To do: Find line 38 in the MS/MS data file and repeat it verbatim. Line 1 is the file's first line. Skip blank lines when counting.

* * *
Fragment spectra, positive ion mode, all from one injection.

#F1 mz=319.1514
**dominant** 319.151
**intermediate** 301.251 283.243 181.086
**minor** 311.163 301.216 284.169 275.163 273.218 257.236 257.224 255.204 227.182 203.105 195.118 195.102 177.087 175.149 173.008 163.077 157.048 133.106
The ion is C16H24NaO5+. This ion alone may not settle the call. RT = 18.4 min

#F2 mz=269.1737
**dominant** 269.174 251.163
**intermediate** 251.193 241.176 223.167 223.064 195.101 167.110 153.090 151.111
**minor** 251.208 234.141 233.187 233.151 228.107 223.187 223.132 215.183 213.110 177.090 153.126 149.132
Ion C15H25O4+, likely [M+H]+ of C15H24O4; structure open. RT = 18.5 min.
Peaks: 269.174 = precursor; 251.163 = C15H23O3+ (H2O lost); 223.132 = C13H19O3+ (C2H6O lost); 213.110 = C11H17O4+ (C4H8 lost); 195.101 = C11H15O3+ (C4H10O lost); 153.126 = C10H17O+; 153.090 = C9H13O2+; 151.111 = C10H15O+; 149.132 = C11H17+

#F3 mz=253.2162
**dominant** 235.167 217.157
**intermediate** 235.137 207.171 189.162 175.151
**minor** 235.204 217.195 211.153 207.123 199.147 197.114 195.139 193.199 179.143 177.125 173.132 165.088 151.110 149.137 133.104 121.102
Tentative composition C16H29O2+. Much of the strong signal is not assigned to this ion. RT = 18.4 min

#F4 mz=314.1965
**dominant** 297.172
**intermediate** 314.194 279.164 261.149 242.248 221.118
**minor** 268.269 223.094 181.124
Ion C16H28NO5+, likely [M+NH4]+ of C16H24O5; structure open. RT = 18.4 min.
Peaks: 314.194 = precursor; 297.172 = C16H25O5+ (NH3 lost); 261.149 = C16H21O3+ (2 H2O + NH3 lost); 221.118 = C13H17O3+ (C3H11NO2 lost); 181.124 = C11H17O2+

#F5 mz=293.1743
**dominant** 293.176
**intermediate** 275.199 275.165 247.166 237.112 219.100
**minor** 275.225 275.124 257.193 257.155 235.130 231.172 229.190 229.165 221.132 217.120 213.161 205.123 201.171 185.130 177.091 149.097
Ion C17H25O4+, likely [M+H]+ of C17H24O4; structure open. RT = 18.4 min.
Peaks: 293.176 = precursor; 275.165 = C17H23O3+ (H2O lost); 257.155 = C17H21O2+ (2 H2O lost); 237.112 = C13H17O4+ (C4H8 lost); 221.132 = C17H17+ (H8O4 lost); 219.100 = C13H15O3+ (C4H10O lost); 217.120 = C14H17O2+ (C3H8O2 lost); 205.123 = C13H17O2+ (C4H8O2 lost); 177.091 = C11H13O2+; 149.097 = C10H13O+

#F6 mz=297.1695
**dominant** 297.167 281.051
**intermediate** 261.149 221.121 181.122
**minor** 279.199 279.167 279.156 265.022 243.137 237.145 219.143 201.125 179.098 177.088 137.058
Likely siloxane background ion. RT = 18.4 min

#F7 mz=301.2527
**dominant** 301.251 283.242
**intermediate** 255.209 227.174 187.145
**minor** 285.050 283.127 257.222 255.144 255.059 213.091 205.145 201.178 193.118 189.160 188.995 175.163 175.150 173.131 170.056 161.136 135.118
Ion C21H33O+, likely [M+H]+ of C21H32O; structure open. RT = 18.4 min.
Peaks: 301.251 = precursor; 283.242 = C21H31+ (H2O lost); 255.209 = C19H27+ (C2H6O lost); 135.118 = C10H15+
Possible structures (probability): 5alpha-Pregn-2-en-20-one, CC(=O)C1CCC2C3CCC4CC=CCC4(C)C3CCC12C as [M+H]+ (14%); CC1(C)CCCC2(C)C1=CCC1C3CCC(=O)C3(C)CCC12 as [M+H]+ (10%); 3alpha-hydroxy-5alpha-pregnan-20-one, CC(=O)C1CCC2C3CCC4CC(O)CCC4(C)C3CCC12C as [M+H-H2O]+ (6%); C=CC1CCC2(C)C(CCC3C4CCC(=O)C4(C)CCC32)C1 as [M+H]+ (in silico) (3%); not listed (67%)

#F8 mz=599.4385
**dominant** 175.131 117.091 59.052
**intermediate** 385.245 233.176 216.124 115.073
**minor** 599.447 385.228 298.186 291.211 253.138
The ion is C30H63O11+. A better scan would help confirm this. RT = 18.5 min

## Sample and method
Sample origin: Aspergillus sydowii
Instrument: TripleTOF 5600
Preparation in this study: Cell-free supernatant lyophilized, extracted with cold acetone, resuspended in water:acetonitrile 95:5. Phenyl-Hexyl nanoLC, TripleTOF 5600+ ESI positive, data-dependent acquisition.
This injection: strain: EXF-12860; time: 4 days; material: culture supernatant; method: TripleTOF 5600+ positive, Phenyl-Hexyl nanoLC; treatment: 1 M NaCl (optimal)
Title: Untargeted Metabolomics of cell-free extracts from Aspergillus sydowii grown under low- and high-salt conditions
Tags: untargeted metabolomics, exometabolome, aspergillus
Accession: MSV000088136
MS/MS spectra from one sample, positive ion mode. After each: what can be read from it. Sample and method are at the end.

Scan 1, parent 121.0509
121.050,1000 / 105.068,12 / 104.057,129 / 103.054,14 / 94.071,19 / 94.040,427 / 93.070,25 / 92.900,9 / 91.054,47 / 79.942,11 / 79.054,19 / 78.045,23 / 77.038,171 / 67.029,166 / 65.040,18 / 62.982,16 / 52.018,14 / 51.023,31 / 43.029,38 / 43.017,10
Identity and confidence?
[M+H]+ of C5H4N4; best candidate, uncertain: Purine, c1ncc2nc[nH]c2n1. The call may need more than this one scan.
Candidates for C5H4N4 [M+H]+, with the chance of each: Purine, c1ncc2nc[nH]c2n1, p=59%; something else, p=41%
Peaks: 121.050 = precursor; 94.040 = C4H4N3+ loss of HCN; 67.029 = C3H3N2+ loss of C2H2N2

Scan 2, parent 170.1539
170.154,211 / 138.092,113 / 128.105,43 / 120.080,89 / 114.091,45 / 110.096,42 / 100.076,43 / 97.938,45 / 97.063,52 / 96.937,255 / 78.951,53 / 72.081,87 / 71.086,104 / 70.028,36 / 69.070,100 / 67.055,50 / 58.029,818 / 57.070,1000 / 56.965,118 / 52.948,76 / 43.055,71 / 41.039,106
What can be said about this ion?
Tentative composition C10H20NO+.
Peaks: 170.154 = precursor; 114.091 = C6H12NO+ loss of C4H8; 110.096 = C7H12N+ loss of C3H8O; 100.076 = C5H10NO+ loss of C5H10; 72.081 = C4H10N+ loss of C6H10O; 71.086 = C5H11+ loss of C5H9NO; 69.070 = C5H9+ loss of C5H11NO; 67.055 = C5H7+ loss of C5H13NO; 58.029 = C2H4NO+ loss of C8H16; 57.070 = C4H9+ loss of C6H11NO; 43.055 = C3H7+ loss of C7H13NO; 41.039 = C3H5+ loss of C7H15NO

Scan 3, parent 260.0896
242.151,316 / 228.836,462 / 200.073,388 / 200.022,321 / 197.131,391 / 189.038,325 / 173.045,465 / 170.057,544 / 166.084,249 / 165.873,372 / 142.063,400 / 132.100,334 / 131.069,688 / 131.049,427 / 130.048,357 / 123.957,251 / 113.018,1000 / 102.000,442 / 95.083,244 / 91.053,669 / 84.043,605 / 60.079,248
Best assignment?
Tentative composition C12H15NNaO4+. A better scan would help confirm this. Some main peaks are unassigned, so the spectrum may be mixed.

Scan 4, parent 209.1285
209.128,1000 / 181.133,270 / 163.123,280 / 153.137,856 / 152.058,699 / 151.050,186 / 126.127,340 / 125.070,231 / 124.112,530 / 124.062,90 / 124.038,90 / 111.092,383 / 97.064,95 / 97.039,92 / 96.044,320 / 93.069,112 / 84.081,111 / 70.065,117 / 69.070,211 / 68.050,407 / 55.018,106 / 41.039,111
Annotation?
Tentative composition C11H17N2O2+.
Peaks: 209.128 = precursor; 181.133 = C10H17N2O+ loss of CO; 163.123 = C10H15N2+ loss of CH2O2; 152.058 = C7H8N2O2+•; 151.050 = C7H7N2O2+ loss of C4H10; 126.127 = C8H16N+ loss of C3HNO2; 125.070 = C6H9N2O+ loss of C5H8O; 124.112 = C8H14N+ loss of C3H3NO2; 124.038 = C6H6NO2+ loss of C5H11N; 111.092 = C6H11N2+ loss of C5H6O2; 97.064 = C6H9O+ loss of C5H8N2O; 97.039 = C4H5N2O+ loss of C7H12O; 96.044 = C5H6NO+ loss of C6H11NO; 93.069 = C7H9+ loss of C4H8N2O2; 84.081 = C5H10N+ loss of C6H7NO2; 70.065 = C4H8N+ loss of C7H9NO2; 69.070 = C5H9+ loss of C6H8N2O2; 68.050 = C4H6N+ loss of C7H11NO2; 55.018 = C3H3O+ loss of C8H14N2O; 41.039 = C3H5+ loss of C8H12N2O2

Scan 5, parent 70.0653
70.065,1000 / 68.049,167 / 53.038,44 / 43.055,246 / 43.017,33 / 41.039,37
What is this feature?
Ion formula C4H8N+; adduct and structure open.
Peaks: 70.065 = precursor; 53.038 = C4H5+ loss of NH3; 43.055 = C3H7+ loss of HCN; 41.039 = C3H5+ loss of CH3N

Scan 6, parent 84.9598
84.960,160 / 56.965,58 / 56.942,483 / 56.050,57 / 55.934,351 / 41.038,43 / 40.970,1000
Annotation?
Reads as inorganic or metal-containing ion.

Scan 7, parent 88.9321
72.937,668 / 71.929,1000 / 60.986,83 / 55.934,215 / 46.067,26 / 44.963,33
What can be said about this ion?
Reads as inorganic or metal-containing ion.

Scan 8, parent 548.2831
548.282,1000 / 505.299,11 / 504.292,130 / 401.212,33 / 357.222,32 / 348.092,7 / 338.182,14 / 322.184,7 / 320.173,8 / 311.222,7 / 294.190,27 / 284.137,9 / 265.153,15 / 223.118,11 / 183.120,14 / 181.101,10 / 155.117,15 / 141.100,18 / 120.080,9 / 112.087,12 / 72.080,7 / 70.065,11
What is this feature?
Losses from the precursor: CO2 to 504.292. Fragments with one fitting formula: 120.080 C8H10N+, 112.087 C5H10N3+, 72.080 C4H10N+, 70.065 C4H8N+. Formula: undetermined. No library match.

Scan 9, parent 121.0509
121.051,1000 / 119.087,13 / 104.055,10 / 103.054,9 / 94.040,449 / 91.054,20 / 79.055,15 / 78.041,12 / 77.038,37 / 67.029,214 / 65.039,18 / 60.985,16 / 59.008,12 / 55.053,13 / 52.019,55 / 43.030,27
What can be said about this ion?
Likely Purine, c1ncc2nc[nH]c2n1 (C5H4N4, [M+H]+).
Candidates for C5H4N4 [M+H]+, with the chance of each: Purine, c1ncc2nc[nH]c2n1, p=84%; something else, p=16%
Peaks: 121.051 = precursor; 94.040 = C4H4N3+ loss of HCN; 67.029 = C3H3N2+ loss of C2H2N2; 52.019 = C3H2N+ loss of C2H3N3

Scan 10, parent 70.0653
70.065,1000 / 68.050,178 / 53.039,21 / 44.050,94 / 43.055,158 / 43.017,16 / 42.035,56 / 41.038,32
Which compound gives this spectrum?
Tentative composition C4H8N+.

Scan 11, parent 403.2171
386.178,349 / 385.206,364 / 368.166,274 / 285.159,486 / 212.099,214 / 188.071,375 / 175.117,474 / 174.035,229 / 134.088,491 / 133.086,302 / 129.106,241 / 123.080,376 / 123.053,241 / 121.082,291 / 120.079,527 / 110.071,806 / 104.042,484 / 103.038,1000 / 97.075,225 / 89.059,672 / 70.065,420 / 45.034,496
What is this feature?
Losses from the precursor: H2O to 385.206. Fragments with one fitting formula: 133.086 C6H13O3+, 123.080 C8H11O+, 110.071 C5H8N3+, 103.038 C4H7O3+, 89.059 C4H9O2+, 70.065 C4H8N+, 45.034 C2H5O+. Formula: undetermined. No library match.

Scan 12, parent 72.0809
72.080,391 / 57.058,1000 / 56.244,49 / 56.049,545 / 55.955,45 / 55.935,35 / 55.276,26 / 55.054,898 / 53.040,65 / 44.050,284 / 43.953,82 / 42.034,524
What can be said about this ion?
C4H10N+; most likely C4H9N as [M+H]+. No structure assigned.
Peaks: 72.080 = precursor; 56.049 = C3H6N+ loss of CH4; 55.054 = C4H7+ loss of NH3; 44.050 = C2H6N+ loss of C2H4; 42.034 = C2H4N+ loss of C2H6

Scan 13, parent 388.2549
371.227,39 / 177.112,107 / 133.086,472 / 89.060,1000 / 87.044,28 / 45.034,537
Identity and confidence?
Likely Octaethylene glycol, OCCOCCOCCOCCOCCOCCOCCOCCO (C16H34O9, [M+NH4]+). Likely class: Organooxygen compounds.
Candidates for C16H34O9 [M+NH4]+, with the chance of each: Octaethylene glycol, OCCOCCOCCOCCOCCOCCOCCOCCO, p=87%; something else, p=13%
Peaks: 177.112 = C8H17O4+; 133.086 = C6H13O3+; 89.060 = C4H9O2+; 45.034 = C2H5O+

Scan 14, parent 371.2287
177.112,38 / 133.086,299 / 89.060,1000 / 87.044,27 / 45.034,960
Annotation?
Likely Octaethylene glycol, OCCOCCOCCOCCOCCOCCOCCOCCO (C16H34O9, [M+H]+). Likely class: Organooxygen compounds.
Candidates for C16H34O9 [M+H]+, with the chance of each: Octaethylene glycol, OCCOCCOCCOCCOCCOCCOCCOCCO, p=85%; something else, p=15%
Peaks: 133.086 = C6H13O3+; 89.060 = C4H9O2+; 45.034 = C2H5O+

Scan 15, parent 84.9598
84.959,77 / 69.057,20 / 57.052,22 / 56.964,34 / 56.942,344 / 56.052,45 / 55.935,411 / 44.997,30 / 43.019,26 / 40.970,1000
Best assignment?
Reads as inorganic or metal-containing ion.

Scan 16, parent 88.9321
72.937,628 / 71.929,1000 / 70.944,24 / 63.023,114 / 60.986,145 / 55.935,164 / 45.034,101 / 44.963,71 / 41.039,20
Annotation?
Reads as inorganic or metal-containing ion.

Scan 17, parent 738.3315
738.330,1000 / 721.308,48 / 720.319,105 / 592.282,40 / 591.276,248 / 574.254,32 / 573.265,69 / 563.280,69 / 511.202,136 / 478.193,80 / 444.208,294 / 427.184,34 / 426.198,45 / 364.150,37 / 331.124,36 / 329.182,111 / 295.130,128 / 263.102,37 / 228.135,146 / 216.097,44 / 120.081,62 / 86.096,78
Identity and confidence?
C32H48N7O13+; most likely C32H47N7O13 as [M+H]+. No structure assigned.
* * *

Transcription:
**minor** 285.050 283.127 257.222 255.144 255.059 213.091 205.145 201.178 193.118 189.160 188.995 175.163 175.150 173.131 170.056 161.136 135.118